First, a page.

Wednesday, December 15, 2010

Viruddh… Family Comes First

Some movies are so appealing that they manage to pluck the right string in your heart every single time you watch them. Viruddh is one such emotionally touching film about a small close-knit family in Mumbai.

The first half of the movie revolves around the life of an elderly couple in their early sixties; Vidyadhar and Sumitra Patwardhan (Amitabh Bachchan & Sharmila Tagore). Their only son Amar (John Abraham), who is also the narrator of the movie, studies abroad in London and is in love with a girl named Jenny (Anusha Dandekar). Amar returns to India and marries Jenny with the blessings of his parents. The subtle humor that the family shares and the way they derive happiness from the smaller joys of life, is lovely to watch.

In the second half, the life of the Patwardhan household turns topsy-turvy when Amar witnesses a crime and gets killed during unimaginable turn of events.

While the family is coping with this tremendous loss, the media, the society and the dysfunctional system further worsen their life through mental harassment. Amar’s murderer Harshvardhan (Amitabh Dayal) happens to be a leading politician’s son. Political influences are used to set him free and Amar is proved to be a drug peddler. The Patwardhan family collapses and struggles to fight back in the corrupt system. At this juncture, all they want is justice and all they aim is to prove Amar’s innocence.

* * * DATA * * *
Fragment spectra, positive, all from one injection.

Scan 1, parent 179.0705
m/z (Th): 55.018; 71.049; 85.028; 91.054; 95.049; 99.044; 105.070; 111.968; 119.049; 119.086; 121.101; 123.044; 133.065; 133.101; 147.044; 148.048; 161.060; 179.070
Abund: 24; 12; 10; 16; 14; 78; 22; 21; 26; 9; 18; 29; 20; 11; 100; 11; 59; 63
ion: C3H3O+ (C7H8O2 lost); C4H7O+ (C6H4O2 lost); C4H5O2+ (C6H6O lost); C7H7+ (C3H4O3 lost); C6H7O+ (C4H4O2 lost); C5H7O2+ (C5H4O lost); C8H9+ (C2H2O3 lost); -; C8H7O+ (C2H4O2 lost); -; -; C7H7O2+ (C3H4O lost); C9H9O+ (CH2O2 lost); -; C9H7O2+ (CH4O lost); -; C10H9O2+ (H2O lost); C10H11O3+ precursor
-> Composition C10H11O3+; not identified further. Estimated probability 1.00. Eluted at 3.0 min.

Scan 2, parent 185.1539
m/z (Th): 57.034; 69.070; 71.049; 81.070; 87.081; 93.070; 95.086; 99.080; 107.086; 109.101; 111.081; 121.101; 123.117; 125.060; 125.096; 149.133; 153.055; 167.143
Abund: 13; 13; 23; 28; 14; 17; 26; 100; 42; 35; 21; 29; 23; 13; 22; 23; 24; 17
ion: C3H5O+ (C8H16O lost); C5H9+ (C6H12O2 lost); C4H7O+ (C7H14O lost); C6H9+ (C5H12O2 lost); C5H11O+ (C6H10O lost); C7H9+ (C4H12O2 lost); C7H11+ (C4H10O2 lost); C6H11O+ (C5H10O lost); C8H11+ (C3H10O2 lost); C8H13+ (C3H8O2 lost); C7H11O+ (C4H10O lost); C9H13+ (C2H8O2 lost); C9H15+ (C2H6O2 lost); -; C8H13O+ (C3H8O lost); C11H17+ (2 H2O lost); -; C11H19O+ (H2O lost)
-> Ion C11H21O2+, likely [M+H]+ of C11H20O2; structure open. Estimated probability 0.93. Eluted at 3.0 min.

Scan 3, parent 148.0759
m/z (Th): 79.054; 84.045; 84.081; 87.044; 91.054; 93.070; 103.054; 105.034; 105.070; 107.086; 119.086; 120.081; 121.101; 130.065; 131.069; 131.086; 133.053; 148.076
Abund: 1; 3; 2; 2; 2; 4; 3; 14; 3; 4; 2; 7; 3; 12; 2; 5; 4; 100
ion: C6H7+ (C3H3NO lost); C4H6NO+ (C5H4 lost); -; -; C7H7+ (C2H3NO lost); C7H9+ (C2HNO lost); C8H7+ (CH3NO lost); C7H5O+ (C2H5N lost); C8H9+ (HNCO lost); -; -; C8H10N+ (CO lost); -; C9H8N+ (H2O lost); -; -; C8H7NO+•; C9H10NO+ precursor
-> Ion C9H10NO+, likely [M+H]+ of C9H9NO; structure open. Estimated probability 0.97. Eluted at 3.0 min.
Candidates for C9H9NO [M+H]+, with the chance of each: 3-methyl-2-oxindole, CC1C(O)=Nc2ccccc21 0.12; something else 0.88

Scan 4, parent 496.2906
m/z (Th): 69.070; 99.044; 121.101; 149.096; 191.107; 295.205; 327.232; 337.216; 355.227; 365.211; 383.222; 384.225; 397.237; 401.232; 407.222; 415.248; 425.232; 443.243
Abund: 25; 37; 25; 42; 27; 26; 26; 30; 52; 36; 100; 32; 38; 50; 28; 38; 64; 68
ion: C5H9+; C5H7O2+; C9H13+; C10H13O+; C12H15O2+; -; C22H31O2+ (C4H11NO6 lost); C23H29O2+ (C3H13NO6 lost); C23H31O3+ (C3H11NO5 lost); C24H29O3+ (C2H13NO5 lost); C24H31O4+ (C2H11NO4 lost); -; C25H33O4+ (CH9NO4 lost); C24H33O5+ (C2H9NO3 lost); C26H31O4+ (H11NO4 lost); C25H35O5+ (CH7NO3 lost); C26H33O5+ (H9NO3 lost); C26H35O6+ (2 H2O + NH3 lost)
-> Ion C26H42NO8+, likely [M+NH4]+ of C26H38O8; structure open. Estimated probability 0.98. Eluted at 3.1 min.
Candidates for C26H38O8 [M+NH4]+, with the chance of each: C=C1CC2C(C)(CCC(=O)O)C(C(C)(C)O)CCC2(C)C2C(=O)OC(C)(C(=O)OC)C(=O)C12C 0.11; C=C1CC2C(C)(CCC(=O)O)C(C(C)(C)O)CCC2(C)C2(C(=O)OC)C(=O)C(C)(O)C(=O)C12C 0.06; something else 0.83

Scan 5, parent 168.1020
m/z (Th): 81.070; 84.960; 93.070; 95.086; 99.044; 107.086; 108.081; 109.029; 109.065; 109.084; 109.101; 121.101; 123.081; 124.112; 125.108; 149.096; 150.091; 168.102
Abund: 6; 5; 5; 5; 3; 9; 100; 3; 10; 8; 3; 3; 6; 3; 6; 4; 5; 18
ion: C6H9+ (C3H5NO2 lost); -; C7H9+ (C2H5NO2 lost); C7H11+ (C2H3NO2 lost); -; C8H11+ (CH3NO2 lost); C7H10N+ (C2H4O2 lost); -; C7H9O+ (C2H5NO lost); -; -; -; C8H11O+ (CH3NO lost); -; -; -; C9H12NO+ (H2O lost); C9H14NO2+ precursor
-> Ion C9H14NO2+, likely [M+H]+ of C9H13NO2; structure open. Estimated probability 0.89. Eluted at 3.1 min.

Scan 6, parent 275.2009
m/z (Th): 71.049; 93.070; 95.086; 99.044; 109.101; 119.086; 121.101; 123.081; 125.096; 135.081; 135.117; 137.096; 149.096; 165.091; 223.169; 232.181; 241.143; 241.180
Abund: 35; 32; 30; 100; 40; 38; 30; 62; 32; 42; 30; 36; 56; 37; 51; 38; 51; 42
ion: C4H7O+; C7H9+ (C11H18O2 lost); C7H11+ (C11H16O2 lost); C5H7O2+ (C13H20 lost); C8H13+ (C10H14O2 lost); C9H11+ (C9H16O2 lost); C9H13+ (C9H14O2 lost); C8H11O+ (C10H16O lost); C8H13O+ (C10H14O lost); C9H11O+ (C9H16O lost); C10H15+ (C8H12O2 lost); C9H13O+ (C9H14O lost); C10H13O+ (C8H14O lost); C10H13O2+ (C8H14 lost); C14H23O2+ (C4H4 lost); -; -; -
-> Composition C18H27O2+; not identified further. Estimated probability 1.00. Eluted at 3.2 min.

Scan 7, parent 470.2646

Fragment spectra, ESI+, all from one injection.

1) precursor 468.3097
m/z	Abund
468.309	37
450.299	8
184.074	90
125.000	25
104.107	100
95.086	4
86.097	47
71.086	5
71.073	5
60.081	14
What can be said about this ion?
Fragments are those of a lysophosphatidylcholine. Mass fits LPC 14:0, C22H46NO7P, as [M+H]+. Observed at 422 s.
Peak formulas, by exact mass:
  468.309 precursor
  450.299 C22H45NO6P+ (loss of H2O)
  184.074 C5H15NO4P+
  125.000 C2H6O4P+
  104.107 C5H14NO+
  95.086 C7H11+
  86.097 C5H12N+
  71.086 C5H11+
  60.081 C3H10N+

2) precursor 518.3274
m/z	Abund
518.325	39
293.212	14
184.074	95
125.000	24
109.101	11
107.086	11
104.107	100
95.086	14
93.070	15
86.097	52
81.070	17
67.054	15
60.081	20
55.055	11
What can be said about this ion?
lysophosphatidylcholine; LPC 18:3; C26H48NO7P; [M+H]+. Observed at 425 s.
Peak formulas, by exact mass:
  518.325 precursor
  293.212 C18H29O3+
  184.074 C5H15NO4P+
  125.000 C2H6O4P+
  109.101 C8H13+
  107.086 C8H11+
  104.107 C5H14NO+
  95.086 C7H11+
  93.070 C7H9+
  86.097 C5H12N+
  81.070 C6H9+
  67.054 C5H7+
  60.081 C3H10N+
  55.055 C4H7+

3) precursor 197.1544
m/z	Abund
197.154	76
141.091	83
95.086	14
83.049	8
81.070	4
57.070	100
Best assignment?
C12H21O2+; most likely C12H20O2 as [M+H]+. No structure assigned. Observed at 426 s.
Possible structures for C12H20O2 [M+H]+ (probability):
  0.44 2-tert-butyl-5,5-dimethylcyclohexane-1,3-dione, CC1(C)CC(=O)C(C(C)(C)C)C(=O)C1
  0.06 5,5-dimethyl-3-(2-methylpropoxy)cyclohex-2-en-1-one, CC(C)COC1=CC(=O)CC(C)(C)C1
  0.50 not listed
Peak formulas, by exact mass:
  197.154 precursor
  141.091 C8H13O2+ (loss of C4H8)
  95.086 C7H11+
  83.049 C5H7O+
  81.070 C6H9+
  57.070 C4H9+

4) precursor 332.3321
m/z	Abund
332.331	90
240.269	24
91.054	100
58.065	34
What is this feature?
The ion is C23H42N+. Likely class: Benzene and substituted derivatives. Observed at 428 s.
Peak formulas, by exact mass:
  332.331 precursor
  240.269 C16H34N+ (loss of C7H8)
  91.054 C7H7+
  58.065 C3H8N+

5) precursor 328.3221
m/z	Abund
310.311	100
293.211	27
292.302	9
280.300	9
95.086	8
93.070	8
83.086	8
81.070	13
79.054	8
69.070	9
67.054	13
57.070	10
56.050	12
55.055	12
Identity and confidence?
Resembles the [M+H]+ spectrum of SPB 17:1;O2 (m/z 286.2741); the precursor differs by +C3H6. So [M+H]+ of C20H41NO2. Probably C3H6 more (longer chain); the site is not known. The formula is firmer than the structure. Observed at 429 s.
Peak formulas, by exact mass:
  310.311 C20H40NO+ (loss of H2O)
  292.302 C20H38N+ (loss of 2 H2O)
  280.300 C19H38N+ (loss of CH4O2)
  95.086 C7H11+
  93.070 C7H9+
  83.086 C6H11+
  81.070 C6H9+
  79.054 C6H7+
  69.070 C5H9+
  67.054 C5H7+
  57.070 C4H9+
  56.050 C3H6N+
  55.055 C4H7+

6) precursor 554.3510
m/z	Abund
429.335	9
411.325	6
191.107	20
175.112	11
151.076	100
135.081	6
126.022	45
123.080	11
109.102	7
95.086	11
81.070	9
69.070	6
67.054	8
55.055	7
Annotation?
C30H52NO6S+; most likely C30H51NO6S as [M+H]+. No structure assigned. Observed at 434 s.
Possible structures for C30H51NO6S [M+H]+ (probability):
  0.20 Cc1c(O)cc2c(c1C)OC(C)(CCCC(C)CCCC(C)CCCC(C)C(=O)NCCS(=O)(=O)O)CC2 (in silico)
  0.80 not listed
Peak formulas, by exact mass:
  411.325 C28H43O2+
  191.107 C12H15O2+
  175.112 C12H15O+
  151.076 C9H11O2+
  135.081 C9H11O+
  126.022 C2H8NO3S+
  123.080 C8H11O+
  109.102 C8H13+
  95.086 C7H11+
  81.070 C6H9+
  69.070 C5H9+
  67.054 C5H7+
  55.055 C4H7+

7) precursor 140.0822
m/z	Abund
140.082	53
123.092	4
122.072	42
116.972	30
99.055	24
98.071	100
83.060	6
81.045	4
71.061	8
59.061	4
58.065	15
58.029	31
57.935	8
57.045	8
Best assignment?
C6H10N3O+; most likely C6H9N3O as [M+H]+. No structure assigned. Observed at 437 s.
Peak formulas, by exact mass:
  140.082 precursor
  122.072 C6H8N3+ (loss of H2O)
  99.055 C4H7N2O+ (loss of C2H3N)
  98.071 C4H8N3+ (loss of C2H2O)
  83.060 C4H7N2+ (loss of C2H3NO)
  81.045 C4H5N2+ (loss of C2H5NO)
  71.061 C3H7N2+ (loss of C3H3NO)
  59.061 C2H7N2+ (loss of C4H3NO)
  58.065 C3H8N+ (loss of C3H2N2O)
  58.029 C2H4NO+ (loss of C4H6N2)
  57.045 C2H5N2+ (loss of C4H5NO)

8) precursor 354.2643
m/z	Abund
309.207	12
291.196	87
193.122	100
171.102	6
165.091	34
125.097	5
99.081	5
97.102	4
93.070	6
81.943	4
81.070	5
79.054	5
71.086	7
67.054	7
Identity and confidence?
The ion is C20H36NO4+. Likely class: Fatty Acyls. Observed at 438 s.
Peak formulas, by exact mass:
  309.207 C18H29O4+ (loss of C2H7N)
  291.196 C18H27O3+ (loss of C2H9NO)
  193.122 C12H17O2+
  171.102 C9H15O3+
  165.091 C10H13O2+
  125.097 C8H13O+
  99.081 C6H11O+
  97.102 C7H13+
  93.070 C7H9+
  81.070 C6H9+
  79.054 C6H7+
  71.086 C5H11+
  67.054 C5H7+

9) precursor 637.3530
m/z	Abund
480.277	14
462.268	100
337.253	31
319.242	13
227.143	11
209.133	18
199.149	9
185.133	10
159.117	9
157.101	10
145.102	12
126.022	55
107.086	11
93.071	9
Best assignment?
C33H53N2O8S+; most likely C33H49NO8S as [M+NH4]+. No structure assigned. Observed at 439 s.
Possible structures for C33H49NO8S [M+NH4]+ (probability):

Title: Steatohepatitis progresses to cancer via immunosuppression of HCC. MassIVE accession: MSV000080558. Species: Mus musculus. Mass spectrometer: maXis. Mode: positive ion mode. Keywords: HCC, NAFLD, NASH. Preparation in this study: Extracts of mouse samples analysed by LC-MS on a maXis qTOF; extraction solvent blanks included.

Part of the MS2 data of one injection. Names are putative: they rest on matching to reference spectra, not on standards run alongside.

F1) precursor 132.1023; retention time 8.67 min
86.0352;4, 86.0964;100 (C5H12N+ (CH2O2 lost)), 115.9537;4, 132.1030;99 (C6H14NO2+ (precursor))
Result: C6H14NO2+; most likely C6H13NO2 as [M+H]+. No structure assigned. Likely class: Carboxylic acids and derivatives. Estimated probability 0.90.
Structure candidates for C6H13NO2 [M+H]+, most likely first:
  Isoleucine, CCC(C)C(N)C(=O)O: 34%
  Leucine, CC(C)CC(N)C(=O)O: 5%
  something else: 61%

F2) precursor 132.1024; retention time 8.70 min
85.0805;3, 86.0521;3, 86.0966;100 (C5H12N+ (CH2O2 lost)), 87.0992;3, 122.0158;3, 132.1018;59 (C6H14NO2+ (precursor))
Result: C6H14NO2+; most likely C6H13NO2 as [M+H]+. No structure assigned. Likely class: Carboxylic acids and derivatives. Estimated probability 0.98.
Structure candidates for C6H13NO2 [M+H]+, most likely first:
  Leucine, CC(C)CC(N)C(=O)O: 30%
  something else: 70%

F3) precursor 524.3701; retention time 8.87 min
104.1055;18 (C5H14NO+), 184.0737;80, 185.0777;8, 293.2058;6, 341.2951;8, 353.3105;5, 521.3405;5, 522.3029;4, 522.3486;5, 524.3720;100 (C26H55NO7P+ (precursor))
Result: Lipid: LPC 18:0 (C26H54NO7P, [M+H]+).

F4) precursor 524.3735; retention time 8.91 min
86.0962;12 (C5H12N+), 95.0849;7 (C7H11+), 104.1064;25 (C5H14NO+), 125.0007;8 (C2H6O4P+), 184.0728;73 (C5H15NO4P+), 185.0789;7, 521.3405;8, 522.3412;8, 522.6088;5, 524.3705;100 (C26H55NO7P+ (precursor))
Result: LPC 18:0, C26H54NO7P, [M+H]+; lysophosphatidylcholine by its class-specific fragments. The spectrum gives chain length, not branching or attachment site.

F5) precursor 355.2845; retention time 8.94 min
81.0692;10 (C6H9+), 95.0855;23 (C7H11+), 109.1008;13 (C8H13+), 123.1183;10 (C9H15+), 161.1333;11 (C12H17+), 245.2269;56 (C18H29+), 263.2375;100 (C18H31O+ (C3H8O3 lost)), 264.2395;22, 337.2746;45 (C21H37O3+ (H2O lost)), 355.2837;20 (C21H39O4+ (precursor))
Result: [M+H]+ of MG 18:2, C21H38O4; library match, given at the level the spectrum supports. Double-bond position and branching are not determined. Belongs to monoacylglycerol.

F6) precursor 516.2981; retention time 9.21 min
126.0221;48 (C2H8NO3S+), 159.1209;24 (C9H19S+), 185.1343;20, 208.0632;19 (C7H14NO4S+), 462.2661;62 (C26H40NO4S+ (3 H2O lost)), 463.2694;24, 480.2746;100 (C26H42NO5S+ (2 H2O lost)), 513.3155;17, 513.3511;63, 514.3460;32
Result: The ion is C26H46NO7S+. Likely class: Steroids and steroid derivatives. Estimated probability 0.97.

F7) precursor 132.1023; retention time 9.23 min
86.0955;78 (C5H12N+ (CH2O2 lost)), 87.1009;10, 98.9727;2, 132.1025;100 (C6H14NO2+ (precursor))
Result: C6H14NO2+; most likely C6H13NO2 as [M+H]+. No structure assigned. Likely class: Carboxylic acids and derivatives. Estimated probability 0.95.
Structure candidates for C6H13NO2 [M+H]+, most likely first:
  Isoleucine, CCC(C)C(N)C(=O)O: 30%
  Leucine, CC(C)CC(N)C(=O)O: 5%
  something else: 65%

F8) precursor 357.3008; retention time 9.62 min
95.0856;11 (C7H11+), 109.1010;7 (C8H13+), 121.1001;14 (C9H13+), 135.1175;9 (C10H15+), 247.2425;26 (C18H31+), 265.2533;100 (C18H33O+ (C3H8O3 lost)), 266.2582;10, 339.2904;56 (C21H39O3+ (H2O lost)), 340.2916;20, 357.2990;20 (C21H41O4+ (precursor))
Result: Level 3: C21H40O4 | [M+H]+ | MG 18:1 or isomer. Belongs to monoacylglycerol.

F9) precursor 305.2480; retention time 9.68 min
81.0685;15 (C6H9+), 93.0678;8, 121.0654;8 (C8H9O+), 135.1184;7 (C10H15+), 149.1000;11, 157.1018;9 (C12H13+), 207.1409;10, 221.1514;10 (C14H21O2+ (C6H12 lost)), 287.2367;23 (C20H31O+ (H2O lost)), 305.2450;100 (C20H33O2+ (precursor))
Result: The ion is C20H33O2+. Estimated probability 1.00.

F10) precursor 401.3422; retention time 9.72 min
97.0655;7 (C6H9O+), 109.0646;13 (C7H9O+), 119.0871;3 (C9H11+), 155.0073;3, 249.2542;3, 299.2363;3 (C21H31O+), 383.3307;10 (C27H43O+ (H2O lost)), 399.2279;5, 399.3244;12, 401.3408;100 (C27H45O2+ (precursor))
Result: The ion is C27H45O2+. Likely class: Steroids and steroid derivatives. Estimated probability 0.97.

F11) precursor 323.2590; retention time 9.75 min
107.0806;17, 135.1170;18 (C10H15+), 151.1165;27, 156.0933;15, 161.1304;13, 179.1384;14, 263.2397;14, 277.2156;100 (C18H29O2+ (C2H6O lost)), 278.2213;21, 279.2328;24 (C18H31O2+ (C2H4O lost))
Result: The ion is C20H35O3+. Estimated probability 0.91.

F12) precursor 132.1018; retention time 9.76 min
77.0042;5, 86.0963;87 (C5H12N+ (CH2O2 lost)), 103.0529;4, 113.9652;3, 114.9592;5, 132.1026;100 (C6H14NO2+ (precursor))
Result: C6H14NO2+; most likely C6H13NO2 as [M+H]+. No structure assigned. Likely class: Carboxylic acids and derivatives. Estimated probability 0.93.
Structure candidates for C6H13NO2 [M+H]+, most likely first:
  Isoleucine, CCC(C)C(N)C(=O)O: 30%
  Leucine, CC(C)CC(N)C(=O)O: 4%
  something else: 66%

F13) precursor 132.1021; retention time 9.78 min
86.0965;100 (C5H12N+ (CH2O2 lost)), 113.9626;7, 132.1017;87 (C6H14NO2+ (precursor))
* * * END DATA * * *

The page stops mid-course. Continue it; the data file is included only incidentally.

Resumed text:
The creator of ‘Vaastav’, Mahesh Manjrekar though not at his cinematic best in Viruddh, crafts out a decent film and once again demonstrates his mettle in making reality cinema. He sticks to the genre he is best at and delivers just what is needed; with no larger than life characters and no over dramatization.

A well directed film, Viruddh is bundled with an effective background score by Ajay-Atul, a well known music-director duo in Marathi cinema. Amitabh Bachchan is in great form while portraying a man who has lost all, but not his faith. Sharmila Tagore is wonderful as the protective mother and a supporting wife. Our very own Sanju Baba is as endearing as ever in his short yet commendable role as a mechanic. Sachin Khedkar as the inspector, Amitabh Dayal and Anusha Dandekar also leave a mark with their neat performances.

The film did not taste the deserved box-office success, in spite of an intense story line, a series of fabulous performances and a top-notch cast.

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